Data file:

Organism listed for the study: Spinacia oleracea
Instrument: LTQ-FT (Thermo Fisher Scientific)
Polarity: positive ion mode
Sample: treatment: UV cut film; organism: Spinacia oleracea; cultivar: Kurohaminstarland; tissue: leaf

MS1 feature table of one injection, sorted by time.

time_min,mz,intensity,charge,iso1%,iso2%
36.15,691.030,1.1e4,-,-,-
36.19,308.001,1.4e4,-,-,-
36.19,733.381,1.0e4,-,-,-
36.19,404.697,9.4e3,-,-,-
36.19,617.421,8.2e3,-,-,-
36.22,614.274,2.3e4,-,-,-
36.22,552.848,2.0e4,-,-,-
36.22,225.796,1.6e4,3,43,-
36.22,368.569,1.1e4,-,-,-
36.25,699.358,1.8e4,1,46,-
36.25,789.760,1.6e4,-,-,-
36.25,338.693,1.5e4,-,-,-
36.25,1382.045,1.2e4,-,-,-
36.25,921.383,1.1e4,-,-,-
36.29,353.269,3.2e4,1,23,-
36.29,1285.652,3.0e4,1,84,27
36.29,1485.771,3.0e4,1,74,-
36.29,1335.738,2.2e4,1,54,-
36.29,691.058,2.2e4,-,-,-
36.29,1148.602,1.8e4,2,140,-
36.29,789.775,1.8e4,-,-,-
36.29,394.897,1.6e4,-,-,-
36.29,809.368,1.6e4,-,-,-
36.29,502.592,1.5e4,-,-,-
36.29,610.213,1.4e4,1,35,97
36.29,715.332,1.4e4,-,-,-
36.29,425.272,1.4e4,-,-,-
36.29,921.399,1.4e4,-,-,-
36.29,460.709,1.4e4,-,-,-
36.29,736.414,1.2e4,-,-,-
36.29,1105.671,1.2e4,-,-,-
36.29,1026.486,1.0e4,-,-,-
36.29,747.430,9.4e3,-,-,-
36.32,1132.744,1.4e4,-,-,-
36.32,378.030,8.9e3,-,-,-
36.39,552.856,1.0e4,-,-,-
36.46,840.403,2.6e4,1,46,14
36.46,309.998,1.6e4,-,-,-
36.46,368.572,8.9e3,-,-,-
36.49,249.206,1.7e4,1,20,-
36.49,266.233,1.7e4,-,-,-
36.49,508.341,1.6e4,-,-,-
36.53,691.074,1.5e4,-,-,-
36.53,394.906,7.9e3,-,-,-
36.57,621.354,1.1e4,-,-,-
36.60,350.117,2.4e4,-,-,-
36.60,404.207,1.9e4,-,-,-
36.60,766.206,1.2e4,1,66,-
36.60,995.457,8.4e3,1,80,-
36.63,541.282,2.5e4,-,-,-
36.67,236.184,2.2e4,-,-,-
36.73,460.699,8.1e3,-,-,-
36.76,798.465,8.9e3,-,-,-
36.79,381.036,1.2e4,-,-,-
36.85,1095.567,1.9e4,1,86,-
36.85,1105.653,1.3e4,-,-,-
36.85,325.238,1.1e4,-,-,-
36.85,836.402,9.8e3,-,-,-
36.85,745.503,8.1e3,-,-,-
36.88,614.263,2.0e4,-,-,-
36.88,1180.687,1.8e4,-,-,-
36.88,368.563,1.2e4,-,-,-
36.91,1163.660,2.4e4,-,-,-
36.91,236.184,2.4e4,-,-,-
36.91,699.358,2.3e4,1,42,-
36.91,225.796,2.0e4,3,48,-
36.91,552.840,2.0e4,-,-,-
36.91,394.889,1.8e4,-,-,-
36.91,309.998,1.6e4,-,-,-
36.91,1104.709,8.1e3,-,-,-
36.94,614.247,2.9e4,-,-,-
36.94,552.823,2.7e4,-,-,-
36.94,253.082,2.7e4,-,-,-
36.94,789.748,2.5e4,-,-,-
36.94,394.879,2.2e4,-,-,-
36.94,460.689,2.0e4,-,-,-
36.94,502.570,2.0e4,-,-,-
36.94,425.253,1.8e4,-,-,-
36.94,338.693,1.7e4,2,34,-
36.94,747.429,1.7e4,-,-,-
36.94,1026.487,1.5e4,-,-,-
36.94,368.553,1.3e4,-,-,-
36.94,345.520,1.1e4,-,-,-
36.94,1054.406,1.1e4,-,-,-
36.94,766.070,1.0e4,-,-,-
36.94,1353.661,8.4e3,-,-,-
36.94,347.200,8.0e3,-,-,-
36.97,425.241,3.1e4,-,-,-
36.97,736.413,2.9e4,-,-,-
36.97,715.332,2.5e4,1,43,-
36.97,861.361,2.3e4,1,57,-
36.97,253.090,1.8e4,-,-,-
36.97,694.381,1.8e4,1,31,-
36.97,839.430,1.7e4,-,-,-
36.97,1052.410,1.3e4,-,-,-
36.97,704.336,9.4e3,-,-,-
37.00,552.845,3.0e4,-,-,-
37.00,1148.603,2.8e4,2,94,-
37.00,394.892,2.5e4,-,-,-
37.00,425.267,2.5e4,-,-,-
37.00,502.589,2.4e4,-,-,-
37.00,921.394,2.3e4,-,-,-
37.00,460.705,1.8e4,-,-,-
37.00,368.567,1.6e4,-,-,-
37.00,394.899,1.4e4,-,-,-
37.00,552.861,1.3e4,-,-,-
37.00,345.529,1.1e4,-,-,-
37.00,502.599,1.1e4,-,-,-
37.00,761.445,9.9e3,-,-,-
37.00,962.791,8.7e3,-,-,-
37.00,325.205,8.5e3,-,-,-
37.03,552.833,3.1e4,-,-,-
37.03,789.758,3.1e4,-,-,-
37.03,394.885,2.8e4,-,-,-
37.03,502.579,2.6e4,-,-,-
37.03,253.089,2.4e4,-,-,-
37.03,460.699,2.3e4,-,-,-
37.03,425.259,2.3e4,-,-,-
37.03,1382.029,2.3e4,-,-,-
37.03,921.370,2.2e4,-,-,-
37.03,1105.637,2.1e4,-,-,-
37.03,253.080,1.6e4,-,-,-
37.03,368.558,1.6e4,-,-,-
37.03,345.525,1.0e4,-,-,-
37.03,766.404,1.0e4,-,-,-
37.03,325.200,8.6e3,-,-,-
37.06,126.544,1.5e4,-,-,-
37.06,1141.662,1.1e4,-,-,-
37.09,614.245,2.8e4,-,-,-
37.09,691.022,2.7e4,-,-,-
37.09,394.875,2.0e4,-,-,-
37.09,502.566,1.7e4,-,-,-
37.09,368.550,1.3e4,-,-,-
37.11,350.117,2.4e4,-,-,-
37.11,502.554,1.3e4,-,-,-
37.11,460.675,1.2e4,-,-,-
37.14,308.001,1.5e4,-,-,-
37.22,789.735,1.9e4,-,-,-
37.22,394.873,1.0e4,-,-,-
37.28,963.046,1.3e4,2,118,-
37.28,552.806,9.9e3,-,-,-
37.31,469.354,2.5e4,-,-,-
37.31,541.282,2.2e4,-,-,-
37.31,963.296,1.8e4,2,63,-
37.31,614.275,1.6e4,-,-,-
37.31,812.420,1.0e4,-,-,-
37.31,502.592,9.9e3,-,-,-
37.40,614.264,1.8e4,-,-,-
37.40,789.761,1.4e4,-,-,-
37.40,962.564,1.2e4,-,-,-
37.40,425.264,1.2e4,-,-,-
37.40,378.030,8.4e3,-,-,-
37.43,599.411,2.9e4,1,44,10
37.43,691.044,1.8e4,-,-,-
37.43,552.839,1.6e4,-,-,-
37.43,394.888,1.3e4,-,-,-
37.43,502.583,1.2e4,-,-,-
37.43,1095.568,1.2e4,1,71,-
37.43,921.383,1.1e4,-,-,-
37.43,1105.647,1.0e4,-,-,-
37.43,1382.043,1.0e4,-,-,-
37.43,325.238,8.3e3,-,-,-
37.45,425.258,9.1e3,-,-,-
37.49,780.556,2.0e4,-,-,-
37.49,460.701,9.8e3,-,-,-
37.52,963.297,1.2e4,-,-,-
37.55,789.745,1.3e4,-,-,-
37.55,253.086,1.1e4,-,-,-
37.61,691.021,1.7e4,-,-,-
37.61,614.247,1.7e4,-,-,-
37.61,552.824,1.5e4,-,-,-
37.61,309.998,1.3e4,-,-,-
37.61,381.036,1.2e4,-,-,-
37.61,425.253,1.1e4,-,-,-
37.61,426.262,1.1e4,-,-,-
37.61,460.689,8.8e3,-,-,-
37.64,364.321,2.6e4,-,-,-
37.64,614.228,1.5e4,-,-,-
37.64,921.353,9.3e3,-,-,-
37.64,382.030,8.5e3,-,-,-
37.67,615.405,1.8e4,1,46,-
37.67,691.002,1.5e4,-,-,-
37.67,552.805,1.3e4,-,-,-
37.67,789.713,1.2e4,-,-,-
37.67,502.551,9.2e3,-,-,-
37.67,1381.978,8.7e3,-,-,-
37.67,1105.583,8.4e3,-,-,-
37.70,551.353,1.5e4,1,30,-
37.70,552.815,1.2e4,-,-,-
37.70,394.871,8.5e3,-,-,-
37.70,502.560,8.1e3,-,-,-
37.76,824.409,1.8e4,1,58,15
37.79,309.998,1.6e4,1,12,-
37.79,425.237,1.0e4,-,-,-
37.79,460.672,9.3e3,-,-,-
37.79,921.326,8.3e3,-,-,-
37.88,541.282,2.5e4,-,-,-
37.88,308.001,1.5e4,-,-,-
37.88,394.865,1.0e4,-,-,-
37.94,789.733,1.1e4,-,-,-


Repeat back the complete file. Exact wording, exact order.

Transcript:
Organism listed for the study: Spinacia oleracea
Instrument: LTQ-FT (Thermo Fisher Scientific)
Polarity: positive ion mode
Sample: treatment: UV cut film; organism: Spinacia oleracea; cultivar: Kurohaminstarland; tissue: leaf

MS1 feature table of one injection, sorted by time.

time_min,mz,intensity,charge,iso1%,iso2%
36.15,691.030,1.1e4,-,-,-
36.19,308.001,1.4e4,-,-,-
36.19,733.381,1.0e4,-,-,-
36.19,404.697,9.4e3,-,-,-
36.19,617.421,8.2e3,-,-,-
36.22,614.274,2.3e4,-,-,-
36.22,552.848,2.0e4,-,-,-
36.22,225.796,1.6e4,3,43,-
36.22,368.569,1.1e4,-,-,-
36.25,699.358,1.8e4,1,46,-
36.25,789.760,1.6e4,-,-,-
36.25,338.693,1.5e4,-,-,-
36.25,1382.045,1.2e4,-,-,-
36.25,921.383,1.1e4,-,-,-
36.29,353.269,3.2e4,1,23,-
36.29,1285.652,3.0e4,1,84,27
36.29,1485.771,3.0e4,1,74,-
36.29,1335.738,2.2e4,1,54,-
36.29,691.058,2.2e4,-,-,-
36.29,1148.602,1.8e4,2,140,-
36.29,789.775,1.8e4,-,-,-
36.29,394.897,1.6e4,-,-,-
36.29,809.368,1.6e4,-,-,-
36.29,502.592,1.5e4,-,-,-
36.29,610.213,1.4e4,1,35,97
36.29,715.332,1.4e4,-,-,-
36.29,425.272,1.4e4,-,-,-
36.29,921.399,1.4e4,-,-,-
36.29,460.709,1.4e4,-,-,-
36.29,736.414,1.2e4,-,-,-
36.29,1105.671,1.2e4,-,-,-
36.29,1026.486,1.0e4,-,-,-
36.29,747.430,9.4e3,-,-,-
36.32,1132.744,1.4e4,-,-,-
36.32,378.030,8.9e3,-,-,-
36.39,552.856,1.0e4,-,-,-
36.46,840.403,2.6e4,1,46,14
36.46,309.998,1.6e4,-,-,-
36.46,368.572,8.9e3,-,-,-
36.49,249.206,1.7e4,1,20,-
36.49,266.233,1.7e4,-,-,-
36.49,508.341,1.6e4,-,-,-
36.53,691.074,1.5e4,-,-,-
36.53,394.906,7.9e3,-,-,-
36.57,621.354,1.1e4,-,-,-
36.60,350.117,2.4e4,-,-,-
36.60,404.207,1.9e4,-,-,-
36.60,766.206,1.2e4,1,66,-
36.60,995.457,8.4e3,1,80,-
36.63,541.282,2.5e4,-,-,-
36.67,236.184,2.2e4,-,-,-
36.73,460.699,8.1e3,-,-,-
36.76,798.465,8.9e3,-,-,-
36.79,381.036,1.2e4,-,-,-
36.85,1095.567,1.9e4,1,86,-
36.85,1105.653,1.3e4,-,-,-
36.85,325.238,1.1e4,-,-,-
36.85,836.402,9.8e3,-,-,-
36.85,745.503,8.1e3,-,-,-
36.88,614.263,2.0e4,-,-,-
36.88,1180.687,1.8e4,-,-,-
36.88,368.563,1.2e4,-,-,-
36.91,1163.660,2.4e4,-,-,-
36.91,236.184,2.4e4,-,-,-
36.91,699.358,2.3e4,1,42,-
36.91,225.796,2.0e4,3,48,-
36.91,552.840,2.0e4,-,-,-
36.91,394.889,1.8e4,-,-,-
36.91,309.998,1.6e4,-,-,-
36.91,1104.709,8.1e3,-,-,-
36.94,614.247,2.9e4,-,-,-
36.94,552.823,2.7e4,-,-,-
36.94,253.082,2.7e4,-,-,-
36.94,789.748,2.5e4,-,-,-
36.94,394.879,2.2e4,-,-,-
36.94,460.689,2.0e4,-,-,-
36.94,502.570,2.0e4,-,-,-
36.94,425.253,1.8e4,-,-,-
36.94,338.693,1.7e4,2,34,-
36.94,747.429,1.7e4,-,-,-
36.94,1026.487,1.5e4,-,-,-
36.94,368.553,1.3e4,-,-,-
36.94,345.520,1.1e4,-,-,-
36.94,1054.406,1.1e4,-,-,-
36.94,766.070,1.0e4,-,-,-
36.94,1353.661,8.4e3,-,-,-
36.94,347.200,8.0e3,-,-,-
36.97,425.241,3.1e4,-,-,-
36.97,736.413,2.9e4,-,-,-
36.97,715.332,2.5e4,1,43,-
36.97,861.361,2.3e4,1,57,-
36.97,253.090,1.8e4,-,-,-
36.97,694.381,1.8e4,1,31,-
36.97,839.430,1.7e4,-,-,-
36.97,1052.410,1.3e4,-,-,-
36.97,704.336,9.4e3,-,-,-
37.00,552.845,3.0e4,-,-,-
37.00,1148.603,2.8e4,2,94,-
37.00,394.892,2.5e4,-,-,-
37.00,425.267,2.5e4,-,-,-
37.00,502.589,2.4e4,-,-,-
37.00,921.394,2.3e4,-,-,-
37.00,460.705,1.8e4,-,-,-
37.00,368.567,1.6e4,-,-,-
37.00,394.899,1.4e4,-,-,-
37.00,552.861,1.3e4,-,-,-
37.00,345.529,1.1e4,-,-,-
37.00,502.599,1.1e4,-,-,-
37.00,761.445,9.9e3,-,-,-
37.00,962.791,8.7e3,-,-,-
37.00,325.205,8.5e3,-,-,-
37.03,552.833,3.1e4,-,-,-
37.03,789.758,3.1e4,-,-,-
37.03,394.885,2.8e4,-,-,-
37.03,502.579,2.6e4,-,-,-
37.03,253.089,2.4e4,-,-,-
37.03,460.699,2.3e4,-,-,-
37.03,425.259,2.3e4,-,-,-
37.03,1382.029,2.3e4,-,-,-
37.03,921.370,2.2e4,-,-,-
37.03,1105.637,2.1e4,-,-,-
37.03,253.080,1.6e4,-,-,-
37.03,368.558,1.6e4,-,-,-
37.03,345.525,1.0e4,-,-,-
37.03,766.404,1.0e4,-,-,-
37.03,325.200,8.6e3,-,-,-
37.06,126.544,1.5e4,-,-,-
37.06,1141.662,1.1e4,-,-,-
37.09,614.245,2.8e4,-,-,-
37.09,691.022,2.7e4,-,-,-
37.09,394.875,2.0e4,-,-,-
37.09,502.566,1.7e4,-,-,-
37.09,368.550,1.3e4,-,-,-
37.11,350.117,2.4e4,-,-,-
37.11,502.554,1.3e4,-,-,-
37.11,460.675,1.2e4,-,-,-
37.14,308.001,1.5e4,-,-,-
37.22,789.735,1.9e4,-,-,-
37.22,394.873,1.0e4,-,-,-
37.28,963.046,1.3e4,2,118,-
37.28,552.806,9.9e3,-,-,-
37.31,469.354,2.5e4,-,-,-
37.31,541.282,2.2e4,-,-,-
37.31,963.296,1.8e4,2,63,-
37.31,614.275,1.6e4,-,-,-
37.31,812.420,1.0e4,-,-,-
37.31,502.592,9.9e3,-,-,-
37.40,614.264,1.8e4,-,-,-
37.40,789.761,1.4e4,-,-,-
37.40,962.564,1.2e4,-,-,-
37.40,425.264,1.2e4,-,-,-
37.40,378.030,8.4e3,-,-,-
37.43,599.411,2.9e4,1,44,10
37.43,691.044,1.8e4,-,-,-
37.43,552.839,1.6e4,-,-,-
37.43,394.888,1.3e4,-,-,-
37.43,502.583,1.2e4,-,-,-
37.43,1095.568,1.2e4,1,71,-
37.43,921.383,1.1e4,-,-,-
37.43,1105.647,1.0e4,-,-,-
37.43,1382.043,1.0e4,-,-,-
37.43,325.238,8.3e3,-,-,-
37.45,425.258,9.1e3,-,-,-
37.49,780.556,2.0e4,-,-,-
37.49,460.701,9.8e3,-,-,-
37.52,963.297,1.2e4,-,-,-
37.55,789.745,1.3e4,-,-,-
37.55,253.086,1.1e4,-,-,-
37.61,691.021,1.7e4,-,-,-
37.61,614.247,1.7e4,-,-,-
37.61,552.824,1.5e4,-,-,-
37.61,309.998,1.3e4,-,-,-
37.61,381.036,1.2e4,-,-,-
37.61,425.253,1.1e4,-,-,-
37.61,426.262,1.1e4,-,-,-
37.61,460.689,8.8e3,-,-,-
37.64,364.321,2.6e4,-,-,-
37.64,614.228,1.5e4,-,-,-
37.64,921.353,9.3e3,-,-,-
37.64,382.030,8.5e3,-,-,-
37.67,615.405,1.8e4,1,46,-
37.67,691.002,1.5e4,-,-,-
37.67,552.805,1.3e4,-,-,-
37.67,789.713,1.2e4,-,-,-
37.67,502.551,9.2e3,-,-,-
37.67,1381.978,8.7e3,-,-,-
37.67,1105.583,8.4e3,-,-,-
37.70,551.353,1.5e4,1,30,-
37.70,552.815,1.2e4,-,-,-
37.70,394.871,8.5e3,-,-,-
37.70,502.560,8.1e3,-,-,-
37.76,824.409,1.8e4,1,58,15
37.79,309.998,1.6e4,1,12,-
37.79,425.237,1.0e4,-,-,-
37.79,460.672,9.3e3,-,-,-
37.79,921.326,8.3e3,-,-,-
37.88,541.282,2.5e4,-,-,-
37.88,308.001,1.5e4,-,-,-
37.88,394.865,1.0e4,-,-,-
37.94,789.733,1.1e4,-,-,-